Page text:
Although the term computer science was first coined in 1961, the origins of the discipline can be traced back thousands of years. What came to be known as computer science has always gone hand in hand with the development of technology. In some cases, theories of computing have had to wait for technology to catch up before they can be put into practice. In many other examples, computer science has birthed new technology, providing the inspiration and the means for paradigm-changing devices to be created.
Changing the world
In the last hundred years alone, computer science has helped to win a world war, put a man on the moon and revolutionize society thanks to the internet, personal computers, and smartphones. Computer science now underpins the fabric of our technologically driven, digitally mediated lives. Without it, so much of what we take for granted in modern civilization would not be possible.
Purdue University opened the first computer science department in 1962, a year after George Forsythe first named the subject. Forsythe would go on to create the computer science department at Stanford University, one of the world’s leading think tanks. Today you can take an online master’s of computer science at your own pace, utilizing the power of the world wide web to study the foundational principles that make it possible. Computer science is so far-reaching that a postgraduate qualification in the subject can be used useful in almost any sector.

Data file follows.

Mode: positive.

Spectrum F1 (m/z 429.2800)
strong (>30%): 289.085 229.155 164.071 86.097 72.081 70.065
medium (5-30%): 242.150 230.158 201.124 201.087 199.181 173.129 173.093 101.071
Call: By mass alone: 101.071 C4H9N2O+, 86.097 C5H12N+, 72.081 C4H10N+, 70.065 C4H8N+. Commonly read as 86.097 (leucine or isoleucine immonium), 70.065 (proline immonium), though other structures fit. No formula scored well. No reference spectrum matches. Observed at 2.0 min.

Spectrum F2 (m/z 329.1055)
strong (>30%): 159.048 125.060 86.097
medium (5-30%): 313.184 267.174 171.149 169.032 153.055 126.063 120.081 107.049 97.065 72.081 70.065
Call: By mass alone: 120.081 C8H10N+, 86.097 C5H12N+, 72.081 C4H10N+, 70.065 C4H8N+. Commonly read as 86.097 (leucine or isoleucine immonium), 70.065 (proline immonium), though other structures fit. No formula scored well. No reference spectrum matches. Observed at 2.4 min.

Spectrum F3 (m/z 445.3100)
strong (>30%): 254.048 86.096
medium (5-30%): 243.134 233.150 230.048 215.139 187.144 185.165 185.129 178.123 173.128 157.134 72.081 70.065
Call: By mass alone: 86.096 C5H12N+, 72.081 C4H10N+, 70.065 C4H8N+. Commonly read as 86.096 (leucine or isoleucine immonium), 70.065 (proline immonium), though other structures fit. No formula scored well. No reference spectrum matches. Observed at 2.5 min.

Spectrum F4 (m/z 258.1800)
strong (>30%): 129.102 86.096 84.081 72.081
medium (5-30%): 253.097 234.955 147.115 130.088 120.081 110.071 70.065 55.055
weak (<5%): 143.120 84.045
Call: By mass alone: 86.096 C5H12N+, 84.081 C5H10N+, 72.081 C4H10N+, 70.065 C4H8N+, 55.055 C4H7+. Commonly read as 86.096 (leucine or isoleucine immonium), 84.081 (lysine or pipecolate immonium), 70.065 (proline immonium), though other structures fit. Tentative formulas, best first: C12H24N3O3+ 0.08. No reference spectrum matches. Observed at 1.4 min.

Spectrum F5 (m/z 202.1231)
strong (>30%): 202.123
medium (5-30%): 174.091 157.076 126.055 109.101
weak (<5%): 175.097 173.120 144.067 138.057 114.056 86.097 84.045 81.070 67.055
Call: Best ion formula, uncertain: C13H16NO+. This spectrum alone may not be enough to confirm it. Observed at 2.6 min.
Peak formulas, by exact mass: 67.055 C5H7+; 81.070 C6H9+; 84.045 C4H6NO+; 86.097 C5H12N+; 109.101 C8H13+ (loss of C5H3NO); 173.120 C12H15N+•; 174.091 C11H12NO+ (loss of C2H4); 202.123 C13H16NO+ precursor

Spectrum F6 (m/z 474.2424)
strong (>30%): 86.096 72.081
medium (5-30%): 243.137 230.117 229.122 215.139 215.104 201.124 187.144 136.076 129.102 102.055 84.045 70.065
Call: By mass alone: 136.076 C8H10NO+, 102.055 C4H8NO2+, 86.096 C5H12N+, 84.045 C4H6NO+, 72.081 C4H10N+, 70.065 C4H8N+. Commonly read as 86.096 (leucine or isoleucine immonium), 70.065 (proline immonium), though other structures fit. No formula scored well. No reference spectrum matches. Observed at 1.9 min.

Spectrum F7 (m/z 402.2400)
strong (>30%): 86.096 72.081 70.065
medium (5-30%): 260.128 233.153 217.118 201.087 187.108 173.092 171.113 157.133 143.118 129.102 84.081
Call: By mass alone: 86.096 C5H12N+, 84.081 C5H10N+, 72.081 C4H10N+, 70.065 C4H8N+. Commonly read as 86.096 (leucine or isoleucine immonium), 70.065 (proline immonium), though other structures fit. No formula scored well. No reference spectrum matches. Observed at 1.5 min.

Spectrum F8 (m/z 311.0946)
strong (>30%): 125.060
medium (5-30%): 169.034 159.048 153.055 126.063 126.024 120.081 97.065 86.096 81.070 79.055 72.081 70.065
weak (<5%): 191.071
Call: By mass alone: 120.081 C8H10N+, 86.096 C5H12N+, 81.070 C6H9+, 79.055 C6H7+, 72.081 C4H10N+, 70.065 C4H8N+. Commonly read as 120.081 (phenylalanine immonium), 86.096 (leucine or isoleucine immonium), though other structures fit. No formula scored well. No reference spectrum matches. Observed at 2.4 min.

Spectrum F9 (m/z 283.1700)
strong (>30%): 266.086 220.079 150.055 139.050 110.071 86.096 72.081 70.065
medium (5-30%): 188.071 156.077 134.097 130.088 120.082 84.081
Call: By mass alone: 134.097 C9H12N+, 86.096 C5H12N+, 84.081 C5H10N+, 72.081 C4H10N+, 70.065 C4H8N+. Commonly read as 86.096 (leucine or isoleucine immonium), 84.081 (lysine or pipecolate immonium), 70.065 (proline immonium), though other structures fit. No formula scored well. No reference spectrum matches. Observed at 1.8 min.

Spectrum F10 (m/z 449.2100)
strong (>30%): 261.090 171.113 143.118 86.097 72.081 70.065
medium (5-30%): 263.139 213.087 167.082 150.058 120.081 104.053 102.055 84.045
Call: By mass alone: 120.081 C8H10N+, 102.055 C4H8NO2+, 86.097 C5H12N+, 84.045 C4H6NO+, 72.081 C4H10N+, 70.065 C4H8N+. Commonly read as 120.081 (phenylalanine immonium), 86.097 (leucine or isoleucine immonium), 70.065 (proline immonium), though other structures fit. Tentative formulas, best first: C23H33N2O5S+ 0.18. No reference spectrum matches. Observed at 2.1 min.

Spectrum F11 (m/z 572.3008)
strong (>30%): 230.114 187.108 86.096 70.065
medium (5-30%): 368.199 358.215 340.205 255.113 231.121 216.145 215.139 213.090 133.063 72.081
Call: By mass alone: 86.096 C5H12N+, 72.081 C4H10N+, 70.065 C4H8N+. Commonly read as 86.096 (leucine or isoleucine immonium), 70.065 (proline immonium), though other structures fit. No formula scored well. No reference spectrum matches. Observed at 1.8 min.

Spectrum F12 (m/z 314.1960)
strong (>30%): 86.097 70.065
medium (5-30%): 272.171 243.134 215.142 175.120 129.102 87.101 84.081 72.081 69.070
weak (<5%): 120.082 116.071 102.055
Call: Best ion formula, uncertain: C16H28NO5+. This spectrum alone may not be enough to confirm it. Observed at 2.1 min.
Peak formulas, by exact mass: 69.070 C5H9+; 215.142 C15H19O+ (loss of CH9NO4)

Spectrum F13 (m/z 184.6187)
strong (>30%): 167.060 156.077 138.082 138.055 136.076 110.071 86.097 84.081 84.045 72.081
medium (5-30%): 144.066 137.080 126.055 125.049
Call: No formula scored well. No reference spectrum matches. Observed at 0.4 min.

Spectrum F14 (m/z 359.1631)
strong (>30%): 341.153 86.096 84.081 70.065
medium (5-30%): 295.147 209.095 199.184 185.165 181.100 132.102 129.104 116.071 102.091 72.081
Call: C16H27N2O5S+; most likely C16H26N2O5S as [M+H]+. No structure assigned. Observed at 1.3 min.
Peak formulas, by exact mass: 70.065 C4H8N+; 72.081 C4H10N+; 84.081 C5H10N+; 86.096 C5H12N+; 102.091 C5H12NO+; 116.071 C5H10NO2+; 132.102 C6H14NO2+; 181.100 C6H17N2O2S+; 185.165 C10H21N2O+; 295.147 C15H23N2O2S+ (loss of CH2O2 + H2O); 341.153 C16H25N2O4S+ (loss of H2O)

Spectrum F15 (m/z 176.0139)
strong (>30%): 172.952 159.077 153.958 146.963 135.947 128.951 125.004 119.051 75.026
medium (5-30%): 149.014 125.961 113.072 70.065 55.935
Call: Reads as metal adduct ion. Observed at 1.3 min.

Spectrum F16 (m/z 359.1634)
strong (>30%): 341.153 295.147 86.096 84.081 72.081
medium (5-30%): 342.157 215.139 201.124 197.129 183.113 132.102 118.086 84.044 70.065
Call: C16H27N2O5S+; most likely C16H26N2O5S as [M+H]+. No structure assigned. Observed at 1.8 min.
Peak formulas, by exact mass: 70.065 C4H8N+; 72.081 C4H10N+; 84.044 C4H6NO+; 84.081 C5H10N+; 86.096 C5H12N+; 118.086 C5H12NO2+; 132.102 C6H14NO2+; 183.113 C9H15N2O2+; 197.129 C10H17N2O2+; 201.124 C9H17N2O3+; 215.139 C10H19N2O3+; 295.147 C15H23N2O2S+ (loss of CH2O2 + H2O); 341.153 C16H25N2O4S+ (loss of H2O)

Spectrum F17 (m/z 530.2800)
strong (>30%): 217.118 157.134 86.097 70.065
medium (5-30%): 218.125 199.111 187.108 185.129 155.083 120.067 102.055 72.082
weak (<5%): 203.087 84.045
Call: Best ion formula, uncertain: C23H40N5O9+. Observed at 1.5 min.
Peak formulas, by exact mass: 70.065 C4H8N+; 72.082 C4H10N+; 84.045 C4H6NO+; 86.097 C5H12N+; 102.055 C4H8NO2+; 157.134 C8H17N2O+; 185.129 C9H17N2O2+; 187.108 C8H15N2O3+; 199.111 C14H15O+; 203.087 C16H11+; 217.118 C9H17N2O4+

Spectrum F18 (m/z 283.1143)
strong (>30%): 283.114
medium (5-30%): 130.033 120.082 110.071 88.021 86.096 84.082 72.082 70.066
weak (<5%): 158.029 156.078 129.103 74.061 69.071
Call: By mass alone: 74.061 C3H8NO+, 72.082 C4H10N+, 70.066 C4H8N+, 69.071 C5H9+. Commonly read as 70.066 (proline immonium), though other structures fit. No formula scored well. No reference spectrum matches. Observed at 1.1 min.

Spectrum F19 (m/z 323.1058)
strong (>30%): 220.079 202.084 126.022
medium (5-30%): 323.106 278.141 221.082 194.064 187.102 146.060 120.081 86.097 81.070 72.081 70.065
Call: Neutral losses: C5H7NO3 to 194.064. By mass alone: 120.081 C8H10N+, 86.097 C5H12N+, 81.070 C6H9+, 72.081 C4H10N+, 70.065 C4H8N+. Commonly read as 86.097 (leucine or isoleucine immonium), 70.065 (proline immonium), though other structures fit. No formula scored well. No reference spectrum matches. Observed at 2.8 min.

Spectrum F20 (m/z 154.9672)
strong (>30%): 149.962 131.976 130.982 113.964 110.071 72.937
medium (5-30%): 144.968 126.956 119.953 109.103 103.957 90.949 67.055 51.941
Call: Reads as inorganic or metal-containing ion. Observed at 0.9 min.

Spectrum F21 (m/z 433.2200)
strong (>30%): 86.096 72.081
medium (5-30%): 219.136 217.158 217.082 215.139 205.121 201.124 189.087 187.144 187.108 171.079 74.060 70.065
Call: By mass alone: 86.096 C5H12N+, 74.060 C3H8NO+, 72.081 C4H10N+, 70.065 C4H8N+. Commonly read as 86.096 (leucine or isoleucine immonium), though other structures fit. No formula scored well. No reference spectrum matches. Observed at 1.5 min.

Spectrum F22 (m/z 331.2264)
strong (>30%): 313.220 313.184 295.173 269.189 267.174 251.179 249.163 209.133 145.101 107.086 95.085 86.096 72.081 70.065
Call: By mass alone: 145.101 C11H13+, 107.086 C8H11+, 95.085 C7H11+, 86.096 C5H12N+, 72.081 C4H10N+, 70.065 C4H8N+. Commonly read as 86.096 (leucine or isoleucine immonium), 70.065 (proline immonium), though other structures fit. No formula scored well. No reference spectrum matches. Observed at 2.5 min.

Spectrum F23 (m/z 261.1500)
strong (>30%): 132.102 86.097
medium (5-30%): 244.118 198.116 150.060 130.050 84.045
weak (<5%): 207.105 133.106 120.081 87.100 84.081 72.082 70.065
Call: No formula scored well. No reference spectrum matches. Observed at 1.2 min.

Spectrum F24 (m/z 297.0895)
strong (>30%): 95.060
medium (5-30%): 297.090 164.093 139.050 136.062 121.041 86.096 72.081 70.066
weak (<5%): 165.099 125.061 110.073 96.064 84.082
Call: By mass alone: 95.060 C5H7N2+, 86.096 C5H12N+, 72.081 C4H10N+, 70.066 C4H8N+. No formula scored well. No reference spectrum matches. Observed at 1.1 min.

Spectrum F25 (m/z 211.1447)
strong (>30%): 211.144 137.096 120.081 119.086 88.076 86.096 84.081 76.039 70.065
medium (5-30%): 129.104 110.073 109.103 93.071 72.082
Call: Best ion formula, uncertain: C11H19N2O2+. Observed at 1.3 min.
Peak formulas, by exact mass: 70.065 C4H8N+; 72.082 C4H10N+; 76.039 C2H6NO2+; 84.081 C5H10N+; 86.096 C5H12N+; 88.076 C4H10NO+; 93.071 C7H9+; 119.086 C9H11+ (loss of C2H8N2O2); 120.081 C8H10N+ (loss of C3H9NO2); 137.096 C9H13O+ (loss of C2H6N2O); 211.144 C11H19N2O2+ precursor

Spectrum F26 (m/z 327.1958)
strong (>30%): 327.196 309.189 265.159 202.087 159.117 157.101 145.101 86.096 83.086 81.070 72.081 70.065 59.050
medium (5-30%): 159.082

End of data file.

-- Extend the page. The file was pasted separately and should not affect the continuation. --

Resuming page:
From the beginning, computer science has been bound up not only with the history of technology, but with the development of mathematical theory and new discoveries in physics and philosophy. The earliest ancestor of the modern computer is the humble abacus, and the principle of using a representational analog device to assist in mathematical calculation goes back to ancient Sumer. Lines of pebbles in the sand were used as long ago as 2700BC, before the abacus evolved into the framework of moveable beads on separate lines that we are familiar with today.
Medieval computer technology
A device used to calculate the positions of the stars was discovered off the Greek Island of Antikythera in 1901. Believed to date back to 100BC, the Antikythera Mechanism is sometimes considered to be one of the earliest mechanical analog computers.
Mechanical, self-playing musical instruments, including a hydro-powered organ and a programmable automatic flute player, were invented by the Banu Musa brothers in Baghdad and described in their ‘Book of Ingenious Devices’. In 1206, Ismail al-Jazari described his invention of the first programmable drum machine, played by automated ‘robot’ musicians.
Babbage and Lovelace
The story of modern computing really begins with the pioneering work of Charles Babbage and Ada Lovelace in the mid-nineteenth century. Babbage was a professor of mathematics at Cambridge University — Lovelace was the daughter of the romantic poet, Lord Byron, and a brilliant scholar in her own right, who worked as Babbage’s assistant.
In his lifetime, Babbage proposed two hypothetical digital computing machines. The first of these was the Difference Engine, intended to calculate mathematical tables using mechanical components such as ten-toothed metal wheels mounted in columns. In 1822 he built a small working model, which represented a fraction of the proposed whole, and he used it to conduct relatively complex computing work.